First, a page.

In the field of technology, DeepMotion wins against competitors who also use video-based 3D motion capture solutions in two points. First, in the algorithm, DeepMotion combines computer vision (CV) and deep learning with physics simulation, creating natural motion capture results and capturing complicated movement. Most competitors, however, generate 3D motion capture results without persuasive physical characteristics and can just solve movement no more complex than dancing simple in-place dancing because they have no physical model. Second, among all video-based 3D motion capture solution providers, DeepMotion is the only one that can track the whole video body lively with full-body, face, and finger tracking.s.
Other than DeepMotion's leading technologies, since it started exploring video-based 3D motion capture in the industry first, DeepMotion has stored helped its users generate more than 2 million seconds of UGC 3D animation motion content data generated from motion capture since 2014the launch of its Animate 3D service in 2020. These motion data can not only helps DeepMotion better train and improve its 3D motion capture algorithms but also give it a chance to develop a motion data management system and generative motion engine in the future. Furthermore, as hyperreality is an unstoppable trend, we predict that in the upcoming decades, simulations of reality can seem more real than reality itself. In the mMeantime in the Metaverse, the 3D animation content of motion can also be more important than real motion itself.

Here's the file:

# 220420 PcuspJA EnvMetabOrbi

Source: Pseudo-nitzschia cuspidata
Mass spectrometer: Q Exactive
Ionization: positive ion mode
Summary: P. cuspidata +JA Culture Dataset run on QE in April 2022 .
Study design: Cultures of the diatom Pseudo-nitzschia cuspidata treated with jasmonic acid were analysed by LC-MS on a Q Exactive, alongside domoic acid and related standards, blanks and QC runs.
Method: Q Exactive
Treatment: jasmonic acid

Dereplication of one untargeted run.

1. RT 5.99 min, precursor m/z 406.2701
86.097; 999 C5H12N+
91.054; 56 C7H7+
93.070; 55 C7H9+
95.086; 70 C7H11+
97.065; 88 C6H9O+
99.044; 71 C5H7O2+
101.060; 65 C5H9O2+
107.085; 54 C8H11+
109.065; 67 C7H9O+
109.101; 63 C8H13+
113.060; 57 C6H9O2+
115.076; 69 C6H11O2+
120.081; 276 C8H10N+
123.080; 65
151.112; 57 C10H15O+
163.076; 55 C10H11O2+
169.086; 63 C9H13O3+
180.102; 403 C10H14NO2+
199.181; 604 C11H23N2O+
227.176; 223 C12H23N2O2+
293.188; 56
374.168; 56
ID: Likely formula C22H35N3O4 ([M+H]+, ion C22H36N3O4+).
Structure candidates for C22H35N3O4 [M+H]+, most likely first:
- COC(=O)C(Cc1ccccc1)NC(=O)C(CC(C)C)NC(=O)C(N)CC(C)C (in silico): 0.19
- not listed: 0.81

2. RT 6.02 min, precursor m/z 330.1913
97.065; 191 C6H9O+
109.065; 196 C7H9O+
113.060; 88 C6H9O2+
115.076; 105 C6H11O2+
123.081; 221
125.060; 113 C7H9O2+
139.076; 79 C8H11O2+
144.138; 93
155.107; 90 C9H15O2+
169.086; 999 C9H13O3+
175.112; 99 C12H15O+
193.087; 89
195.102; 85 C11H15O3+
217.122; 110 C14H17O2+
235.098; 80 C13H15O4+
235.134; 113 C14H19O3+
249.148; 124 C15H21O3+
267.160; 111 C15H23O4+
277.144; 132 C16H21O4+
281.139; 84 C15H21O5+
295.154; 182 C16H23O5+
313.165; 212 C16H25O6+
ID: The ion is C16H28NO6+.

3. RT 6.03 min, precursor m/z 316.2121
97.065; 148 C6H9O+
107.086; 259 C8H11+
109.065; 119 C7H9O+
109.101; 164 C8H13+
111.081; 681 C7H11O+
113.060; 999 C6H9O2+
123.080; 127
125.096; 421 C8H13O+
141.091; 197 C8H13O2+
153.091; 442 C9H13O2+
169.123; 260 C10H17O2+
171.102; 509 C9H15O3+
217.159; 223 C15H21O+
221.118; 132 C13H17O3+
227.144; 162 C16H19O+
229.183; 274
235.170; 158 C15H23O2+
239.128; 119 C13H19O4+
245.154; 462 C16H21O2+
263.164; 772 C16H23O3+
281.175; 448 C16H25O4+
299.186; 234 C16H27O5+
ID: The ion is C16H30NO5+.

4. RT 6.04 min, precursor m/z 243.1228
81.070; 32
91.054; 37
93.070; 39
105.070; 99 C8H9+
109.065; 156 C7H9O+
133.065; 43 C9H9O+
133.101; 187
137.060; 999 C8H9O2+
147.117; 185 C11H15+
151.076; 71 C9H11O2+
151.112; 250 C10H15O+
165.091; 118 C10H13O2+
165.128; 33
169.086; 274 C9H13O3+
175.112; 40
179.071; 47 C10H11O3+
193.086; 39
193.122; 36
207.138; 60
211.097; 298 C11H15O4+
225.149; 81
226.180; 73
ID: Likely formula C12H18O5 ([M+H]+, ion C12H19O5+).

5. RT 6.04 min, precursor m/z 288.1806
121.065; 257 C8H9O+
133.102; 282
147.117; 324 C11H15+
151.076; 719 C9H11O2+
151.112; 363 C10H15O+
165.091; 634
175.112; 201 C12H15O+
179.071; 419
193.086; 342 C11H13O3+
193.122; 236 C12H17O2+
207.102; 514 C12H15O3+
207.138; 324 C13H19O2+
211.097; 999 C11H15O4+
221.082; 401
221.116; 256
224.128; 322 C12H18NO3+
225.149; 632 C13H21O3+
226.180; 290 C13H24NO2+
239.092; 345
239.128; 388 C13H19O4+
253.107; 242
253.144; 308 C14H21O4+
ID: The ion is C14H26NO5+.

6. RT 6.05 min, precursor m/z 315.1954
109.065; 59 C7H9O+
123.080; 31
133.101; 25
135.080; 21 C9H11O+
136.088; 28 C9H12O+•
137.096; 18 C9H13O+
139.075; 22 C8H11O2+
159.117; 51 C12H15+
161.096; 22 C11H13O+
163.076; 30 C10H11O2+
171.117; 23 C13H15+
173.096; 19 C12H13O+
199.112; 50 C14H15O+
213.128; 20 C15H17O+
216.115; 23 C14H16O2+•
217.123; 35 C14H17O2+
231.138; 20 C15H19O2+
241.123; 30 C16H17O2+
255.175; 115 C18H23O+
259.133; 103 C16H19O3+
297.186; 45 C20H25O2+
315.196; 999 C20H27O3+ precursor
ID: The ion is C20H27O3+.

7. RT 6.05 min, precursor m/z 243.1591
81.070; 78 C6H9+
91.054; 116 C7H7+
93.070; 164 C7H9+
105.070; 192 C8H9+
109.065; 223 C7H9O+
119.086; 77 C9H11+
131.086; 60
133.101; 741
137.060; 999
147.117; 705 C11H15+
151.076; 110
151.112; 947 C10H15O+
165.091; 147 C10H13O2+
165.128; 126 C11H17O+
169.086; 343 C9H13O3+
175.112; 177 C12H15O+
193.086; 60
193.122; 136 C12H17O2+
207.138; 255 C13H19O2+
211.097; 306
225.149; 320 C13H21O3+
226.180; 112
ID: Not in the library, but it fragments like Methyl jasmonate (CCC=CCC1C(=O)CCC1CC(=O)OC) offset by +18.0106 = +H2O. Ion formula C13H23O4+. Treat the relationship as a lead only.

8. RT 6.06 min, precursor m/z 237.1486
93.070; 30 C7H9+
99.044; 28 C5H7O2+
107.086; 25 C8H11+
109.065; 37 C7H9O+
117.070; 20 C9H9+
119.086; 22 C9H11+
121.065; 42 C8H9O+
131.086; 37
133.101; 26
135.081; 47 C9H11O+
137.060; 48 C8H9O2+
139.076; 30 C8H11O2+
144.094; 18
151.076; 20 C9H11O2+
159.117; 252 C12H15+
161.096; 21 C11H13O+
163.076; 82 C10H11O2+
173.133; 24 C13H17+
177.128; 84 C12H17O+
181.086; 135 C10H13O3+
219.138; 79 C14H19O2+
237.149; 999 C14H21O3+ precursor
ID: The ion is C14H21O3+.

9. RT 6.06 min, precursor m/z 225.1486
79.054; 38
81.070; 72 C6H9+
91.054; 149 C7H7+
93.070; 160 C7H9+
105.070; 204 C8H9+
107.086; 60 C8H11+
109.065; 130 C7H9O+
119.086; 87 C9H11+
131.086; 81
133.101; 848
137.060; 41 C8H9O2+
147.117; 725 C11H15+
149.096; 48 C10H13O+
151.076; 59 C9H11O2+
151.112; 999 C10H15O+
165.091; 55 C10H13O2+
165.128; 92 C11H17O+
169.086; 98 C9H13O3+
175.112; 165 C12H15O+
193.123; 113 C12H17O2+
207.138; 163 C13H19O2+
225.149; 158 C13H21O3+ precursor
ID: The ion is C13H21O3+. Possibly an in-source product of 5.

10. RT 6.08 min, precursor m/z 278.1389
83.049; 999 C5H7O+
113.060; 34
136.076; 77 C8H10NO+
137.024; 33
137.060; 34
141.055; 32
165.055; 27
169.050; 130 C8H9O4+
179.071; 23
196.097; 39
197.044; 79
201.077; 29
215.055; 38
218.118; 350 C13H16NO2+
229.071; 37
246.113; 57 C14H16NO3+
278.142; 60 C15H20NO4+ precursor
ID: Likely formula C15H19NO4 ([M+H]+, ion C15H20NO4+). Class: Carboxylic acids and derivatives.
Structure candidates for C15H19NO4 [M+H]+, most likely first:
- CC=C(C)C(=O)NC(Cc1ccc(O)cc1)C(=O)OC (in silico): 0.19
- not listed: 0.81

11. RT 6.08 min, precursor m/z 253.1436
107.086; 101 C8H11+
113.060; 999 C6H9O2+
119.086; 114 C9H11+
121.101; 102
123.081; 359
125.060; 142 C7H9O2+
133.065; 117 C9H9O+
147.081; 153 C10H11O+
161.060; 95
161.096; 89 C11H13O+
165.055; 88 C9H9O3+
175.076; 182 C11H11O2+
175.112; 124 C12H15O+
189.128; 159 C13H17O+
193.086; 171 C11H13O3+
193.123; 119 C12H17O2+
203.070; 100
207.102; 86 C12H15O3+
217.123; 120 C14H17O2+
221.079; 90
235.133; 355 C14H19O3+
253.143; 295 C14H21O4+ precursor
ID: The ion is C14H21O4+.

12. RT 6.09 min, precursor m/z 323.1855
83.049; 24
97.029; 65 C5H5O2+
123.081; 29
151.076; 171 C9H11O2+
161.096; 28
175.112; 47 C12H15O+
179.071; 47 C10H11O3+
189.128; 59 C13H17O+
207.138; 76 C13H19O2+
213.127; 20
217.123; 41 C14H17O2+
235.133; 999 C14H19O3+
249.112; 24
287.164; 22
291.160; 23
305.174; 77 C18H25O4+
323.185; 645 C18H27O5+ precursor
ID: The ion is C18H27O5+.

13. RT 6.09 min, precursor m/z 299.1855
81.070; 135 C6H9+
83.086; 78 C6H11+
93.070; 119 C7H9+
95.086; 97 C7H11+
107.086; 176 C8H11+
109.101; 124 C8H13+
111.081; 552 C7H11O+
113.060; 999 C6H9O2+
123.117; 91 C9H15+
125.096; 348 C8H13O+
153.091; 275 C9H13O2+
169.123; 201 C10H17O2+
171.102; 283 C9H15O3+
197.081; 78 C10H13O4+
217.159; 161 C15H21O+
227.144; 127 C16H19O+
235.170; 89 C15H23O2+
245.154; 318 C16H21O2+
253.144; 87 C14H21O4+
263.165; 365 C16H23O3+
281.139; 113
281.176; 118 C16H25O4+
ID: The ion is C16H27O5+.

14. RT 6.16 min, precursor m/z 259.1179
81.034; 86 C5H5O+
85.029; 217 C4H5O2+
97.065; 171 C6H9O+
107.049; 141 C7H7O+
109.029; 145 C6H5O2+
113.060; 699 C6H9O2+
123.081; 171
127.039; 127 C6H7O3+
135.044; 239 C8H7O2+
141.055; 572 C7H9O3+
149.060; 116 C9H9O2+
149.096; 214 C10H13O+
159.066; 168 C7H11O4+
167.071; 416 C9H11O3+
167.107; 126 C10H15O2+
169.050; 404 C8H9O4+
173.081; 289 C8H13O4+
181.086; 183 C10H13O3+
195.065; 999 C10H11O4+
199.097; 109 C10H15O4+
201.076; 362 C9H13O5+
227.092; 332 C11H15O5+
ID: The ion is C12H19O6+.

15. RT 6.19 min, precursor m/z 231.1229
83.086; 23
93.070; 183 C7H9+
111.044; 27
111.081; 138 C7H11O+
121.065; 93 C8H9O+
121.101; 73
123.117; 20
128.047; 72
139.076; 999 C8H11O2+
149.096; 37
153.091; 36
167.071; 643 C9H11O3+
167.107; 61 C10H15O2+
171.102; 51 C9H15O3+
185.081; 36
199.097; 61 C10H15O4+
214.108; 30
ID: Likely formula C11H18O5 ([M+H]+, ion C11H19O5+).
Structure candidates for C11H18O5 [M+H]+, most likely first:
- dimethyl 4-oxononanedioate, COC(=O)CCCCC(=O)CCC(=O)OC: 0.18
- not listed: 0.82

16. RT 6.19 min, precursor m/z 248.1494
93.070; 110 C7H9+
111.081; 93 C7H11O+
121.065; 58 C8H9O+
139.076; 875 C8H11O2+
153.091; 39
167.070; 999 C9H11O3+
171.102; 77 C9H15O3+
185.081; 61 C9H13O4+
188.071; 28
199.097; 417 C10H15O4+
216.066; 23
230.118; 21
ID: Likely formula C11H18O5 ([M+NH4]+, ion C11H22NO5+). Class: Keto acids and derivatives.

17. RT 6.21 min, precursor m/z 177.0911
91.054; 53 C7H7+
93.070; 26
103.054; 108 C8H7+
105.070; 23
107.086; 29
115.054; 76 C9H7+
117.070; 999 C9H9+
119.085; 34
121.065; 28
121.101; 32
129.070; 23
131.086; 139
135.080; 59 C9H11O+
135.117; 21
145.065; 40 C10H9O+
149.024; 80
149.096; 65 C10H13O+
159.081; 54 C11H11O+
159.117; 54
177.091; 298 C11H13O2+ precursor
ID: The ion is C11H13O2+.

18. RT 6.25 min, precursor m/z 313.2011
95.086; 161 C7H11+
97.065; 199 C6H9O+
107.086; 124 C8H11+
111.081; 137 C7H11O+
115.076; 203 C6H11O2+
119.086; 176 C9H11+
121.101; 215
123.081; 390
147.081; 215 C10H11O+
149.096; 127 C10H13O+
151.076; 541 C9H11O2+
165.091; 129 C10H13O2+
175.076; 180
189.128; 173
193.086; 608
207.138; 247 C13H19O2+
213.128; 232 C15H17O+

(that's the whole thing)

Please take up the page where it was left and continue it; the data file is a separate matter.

When estimating the early-stage investment opportunity, TSVC mainly focuses on 3 pillars to success: market, technology, and team.
The global 3D animation market was valued at $14 billion in 2018 and is projected to reach $34 billion by 2026. Unfortunately, traditional motion capture's high cost and inconvenience limit its wide use in the creation of 3D animation. However, the video-based 3D motion capture technology, which is both cheaper and easier to use, will bring explosive growth to the industry and make itself an essential tool for creating 3D animation.
DeepMotion combines the technology of CV and deep learning with physics simulation, developing a video-based 3D motion capture solution that enables content creators and influencers to generate 3D animations economically and efficiently. Also, with countless User Generated Content (UGC) 3D animation content generated from motion capture stored by DeepMotionon DeepMotion’s platform, it has excellent potential to become a key player in AI basedAI-based 3D animation generation and content creation in the Metaverse.
The team of at DeepMotion has a solid background and extensive experience in AI, animations, physics simulation, and game engine technologiess. The founder Kevin He has been pushing the boundaries of gaming and engineering for over 16 years. He has shipped multiple AAA titles and served as CTO of Disney's Star Wars mobile game studio, Technical Director of ROBLOX, and Senior Engine Developer of World of Warcraft at Blizzard.
Based on its potential explosive growth in the Metaverse, advantages in leading technologies and data assets, and extensive experience of the team in relative industries, TSVC believes DeepMotion is a promising startup and would become a key player in content creation in the Metaverse.